Child-care workers on the front line, but not at the front of the queue

·4 min read

Storytime, shoe-tying and diaper-changing are all part of a typical shift at daycare.

“In our field, especially with the younger ones, you can’t keep your distance,” said an early-childhood educator (ECE) at a child-care centre based out of a Catholic school in Ancaster, who spoke with The Spectator on the condition of anonymity. “They still want to sit on your lap, and if they’re hurt or crying your job is to comfort them.”

While most Hamilton educators, including ECEs that work in kindergarten classrooms, enter another period of remote learning, child-care workers continue to provide in-person care for kids — a necessity for many working parents — and most of them without a COVID-19 vaccine.

“We have the same exposures, we have special needs, as well, we have children that are unmasked,” the ECE said. “It kind of hurts that we’re kind of pushed back.”

ECEs are chronically underpaid and most don’t have union representation, limiting their negotiation power.

Hamilton child-care providers are joining the growing call to bump up child-care workers — who are part of the current phase of the vaccine rollout, but not yet eligible — in the vaccine queue.

“Early-childhood educators cannot work remotely, so they should be the educators that are vaccinated first,” said Marni Flaherty, CEO of Today’s Family Early Learning and Child Care, who penned an April 14 letter urging the province to make child-care workers eligible for the vaccine.

“Any teacher or anybody else ... who can work at home and work remotely, should be vaccinated second.”

In hot spots in Toronto and Peel, teachers — most of whom are working from home indefinitely — are eligible for vaccines. Staff working in special education classes, which will continue to take place in physical buildings next week, and homebound individuals in Hamilton are also able to book appointments.

The province says vaccination of essential workers who cannot work from home, which include those in child care, is expected to begin mid-May.

“Our commitment is to get every single child-care worker in Ontario vaccinated as soon as supply becomes available,” Caitlin Clark, spokesperson Education Minister Stephen Lecce, said in an email to The Spectator. “Quite frankly we need more vaccines from the federal government to deliver on this urgent imperative.”

In Hamilton, there have been 11 outbreaks — one ongoing — at child-care facilities since the beginning of September. In the same period, there have been 34 outbreaks at elementary and secondary schools.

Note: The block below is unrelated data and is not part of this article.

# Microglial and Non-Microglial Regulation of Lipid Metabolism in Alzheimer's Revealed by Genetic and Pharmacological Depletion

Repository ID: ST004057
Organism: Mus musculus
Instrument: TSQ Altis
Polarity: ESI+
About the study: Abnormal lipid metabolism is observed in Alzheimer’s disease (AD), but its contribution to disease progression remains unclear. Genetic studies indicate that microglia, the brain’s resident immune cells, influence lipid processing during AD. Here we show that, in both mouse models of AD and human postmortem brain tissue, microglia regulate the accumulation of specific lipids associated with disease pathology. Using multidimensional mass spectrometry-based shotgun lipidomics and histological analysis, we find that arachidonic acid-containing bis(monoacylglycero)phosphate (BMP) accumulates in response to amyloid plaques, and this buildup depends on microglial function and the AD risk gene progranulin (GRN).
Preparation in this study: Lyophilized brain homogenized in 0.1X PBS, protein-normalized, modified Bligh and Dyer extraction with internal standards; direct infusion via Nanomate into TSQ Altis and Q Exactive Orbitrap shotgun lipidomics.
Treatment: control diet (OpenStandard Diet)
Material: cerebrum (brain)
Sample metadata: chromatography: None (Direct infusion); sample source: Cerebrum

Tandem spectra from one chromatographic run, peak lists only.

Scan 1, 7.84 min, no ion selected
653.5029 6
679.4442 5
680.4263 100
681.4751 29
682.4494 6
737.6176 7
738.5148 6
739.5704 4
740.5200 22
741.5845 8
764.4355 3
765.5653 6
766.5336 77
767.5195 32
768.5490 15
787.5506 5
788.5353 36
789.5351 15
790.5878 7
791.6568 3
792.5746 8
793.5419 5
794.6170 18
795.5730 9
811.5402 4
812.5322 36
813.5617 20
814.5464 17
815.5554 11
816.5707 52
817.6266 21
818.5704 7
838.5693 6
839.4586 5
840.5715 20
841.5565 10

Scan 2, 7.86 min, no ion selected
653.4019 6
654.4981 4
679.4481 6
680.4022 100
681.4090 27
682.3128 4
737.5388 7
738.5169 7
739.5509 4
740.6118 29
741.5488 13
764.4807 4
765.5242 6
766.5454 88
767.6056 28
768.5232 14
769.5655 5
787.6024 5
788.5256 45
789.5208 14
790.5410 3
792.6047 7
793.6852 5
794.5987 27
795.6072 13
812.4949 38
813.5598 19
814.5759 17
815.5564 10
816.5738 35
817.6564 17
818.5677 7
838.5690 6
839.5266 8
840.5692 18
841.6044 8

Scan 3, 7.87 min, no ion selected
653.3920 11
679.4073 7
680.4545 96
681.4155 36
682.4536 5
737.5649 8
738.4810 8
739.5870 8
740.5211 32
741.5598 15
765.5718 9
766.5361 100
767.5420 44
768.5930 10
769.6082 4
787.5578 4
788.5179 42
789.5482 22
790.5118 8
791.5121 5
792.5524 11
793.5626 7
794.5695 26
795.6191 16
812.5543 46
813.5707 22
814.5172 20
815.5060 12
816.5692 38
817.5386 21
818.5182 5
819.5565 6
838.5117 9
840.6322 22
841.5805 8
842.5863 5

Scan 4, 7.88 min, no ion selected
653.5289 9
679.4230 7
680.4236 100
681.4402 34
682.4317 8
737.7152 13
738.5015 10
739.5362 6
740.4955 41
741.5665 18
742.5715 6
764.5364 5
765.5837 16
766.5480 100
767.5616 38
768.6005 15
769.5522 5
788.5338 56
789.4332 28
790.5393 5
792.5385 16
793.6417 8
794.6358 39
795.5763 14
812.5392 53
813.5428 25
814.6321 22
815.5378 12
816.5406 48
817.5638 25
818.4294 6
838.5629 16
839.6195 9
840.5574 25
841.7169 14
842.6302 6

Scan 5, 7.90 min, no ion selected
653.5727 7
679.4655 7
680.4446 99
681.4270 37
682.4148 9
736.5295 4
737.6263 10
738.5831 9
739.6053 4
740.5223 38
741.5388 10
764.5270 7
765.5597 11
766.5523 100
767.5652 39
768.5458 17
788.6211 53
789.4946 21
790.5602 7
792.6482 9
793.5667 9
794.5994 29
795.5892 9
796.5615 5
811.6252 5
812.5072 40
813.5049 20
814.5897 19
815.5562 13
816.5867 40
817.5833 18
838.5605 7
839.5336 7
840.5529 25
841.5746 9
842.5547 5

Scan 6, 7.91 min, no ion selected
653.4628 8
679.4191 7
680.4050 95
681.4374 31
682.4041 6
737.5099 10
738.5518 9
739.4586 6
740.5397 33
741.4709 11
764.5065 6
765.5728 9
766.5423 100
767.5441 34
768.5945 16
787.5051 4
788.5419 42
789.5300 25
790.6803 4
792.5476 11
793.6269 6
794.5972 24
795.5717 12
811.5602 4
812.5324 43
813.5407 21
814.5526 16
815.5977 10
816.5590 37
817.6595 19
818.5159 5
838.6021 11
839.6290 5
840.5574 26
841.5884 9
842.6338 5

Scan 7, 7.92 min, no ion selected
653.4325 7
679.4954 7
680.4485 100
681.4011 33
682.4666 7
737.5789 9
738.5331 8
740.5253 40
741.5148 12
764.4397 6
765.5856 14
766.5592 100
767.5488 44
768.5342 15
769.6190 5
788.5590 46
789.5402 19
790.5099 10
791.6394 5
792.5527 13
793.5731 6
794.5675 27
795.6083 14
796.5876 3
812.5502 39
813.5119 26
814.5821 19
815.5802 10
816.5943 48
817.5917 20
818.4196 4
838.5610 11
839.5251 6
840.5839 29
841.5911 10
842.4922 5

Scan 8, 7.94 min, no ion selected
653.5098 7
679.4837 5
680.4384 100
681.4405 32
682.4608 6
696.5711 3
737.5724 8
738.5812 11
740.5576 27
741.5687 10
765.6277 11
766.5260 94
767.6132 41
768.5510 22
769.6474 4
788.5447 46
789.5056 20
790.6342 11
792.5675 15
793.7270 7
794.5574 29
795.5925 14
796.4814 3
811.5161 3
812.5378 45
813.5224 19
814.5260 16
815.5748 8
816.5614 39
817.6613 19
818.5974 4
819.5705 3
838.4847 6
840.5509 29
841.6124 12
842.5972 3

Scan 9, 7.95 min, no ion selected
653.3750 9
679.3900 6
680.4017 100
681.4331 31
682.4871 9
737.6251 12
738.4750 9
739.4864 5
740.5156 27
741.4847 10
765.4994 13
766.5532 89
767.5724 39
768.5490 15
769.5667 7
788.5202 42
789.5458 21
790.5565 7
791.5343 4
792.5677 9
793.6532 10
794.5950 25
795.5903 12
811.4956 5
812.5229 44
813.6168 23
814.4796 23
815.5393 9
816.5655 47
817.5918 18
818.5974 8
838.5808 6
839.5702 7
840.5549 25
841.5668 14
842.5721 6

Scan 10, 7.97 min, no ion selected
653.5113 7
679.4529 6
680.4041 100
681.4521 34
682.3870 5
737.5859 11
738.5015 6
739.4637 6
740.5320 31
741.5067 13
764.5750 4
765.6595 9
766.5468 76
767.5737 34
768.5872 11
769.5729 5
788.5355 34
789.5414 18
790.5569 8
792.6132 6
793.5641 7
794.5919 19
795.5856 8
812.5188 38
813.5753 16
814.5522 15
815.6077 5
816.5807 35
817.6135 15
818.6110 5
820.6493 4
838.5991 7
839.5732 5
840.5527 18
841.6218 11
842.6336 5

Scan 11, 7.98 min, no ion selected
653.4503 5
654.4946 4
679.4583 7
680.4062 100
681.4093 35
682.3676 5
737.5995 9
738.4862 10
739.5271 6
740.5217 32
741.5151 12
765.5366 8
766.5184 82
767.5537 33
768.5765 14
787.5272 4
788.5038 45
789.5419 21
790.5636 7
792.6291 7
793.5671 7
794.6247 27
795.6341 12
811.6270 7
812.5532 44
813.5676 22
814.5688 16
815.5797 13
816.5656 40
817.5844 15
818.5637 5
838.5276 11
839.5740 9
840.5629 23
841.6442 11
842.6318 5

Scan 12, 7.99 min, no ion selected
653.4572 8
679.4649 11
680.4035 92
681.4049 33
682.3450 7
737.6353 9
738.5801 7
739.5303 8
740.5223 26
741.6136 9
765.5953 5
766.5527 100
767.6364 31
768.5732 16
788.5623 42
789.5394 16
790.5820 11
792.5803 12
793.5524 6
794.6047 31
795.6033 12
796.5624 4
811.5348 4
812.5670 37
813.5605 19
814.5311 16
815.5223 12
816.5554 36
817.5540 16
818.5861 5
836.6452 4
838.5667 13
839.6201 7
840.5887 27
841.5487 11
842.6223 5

“Keeping our educators and our families safe right now is the biggest thing,” said Jessica Henderson, registered ECE and supervisor of Huntington Park Programs at Today’s Family, adding that screening, PPE and sanitation means more work for staff. “I’d say that that is a big chunk of our day.”

In an April 13 letter, Medhat Mahdy, president of YMCA Ontario, urged the province to vaccinate child-care workers, who “have been on the front lines delivering care to children and supporting families at each stage of this pandemic.”

“There is a level of worry and concern within our child-care educators in terms of going to work,” said Jim Commerford, president and CEO of the YMCA Hamilton Burlington Brantford. “We recognize it as an essential service, it has been recognized by the province of Ontario that we’re not going to see an economic recovery without quality licensed child care.”

Beth Hanns, an early-childhood educator at Sir William Osler YMCA Child Care Centre in Dundas, has been caring for kids since the centre reopened in July.

“We actually have a few parents are doctors or nurses or teachers,” she said. “They definitely have said multiple times, ‘We don’t know what we would do without you.’”

In an interview with The Spectator, NDP Leader Andrea Horwath said vaccination of child-care workers is “extremely important.”

“The calls are getting louder and louder to vaccinate the front-line child-care workers,” she said. “Other essential workers will not be able to go to work if their child care falls apart.”

Research shows that women are among those hardest hit by the pandemic, leading some to dub the global economic crisis in Canada a “she-cession” — the first of its kind.

“Child care largely is what enables and supports women in engagement in the workforce,” said Horwath. “This is one of those supports that need to be there so that women don’t have to continue to withdraw from the labour force.”

Kate McCullough, Local Journalism Initiative Reporter, The Hamilton Spectator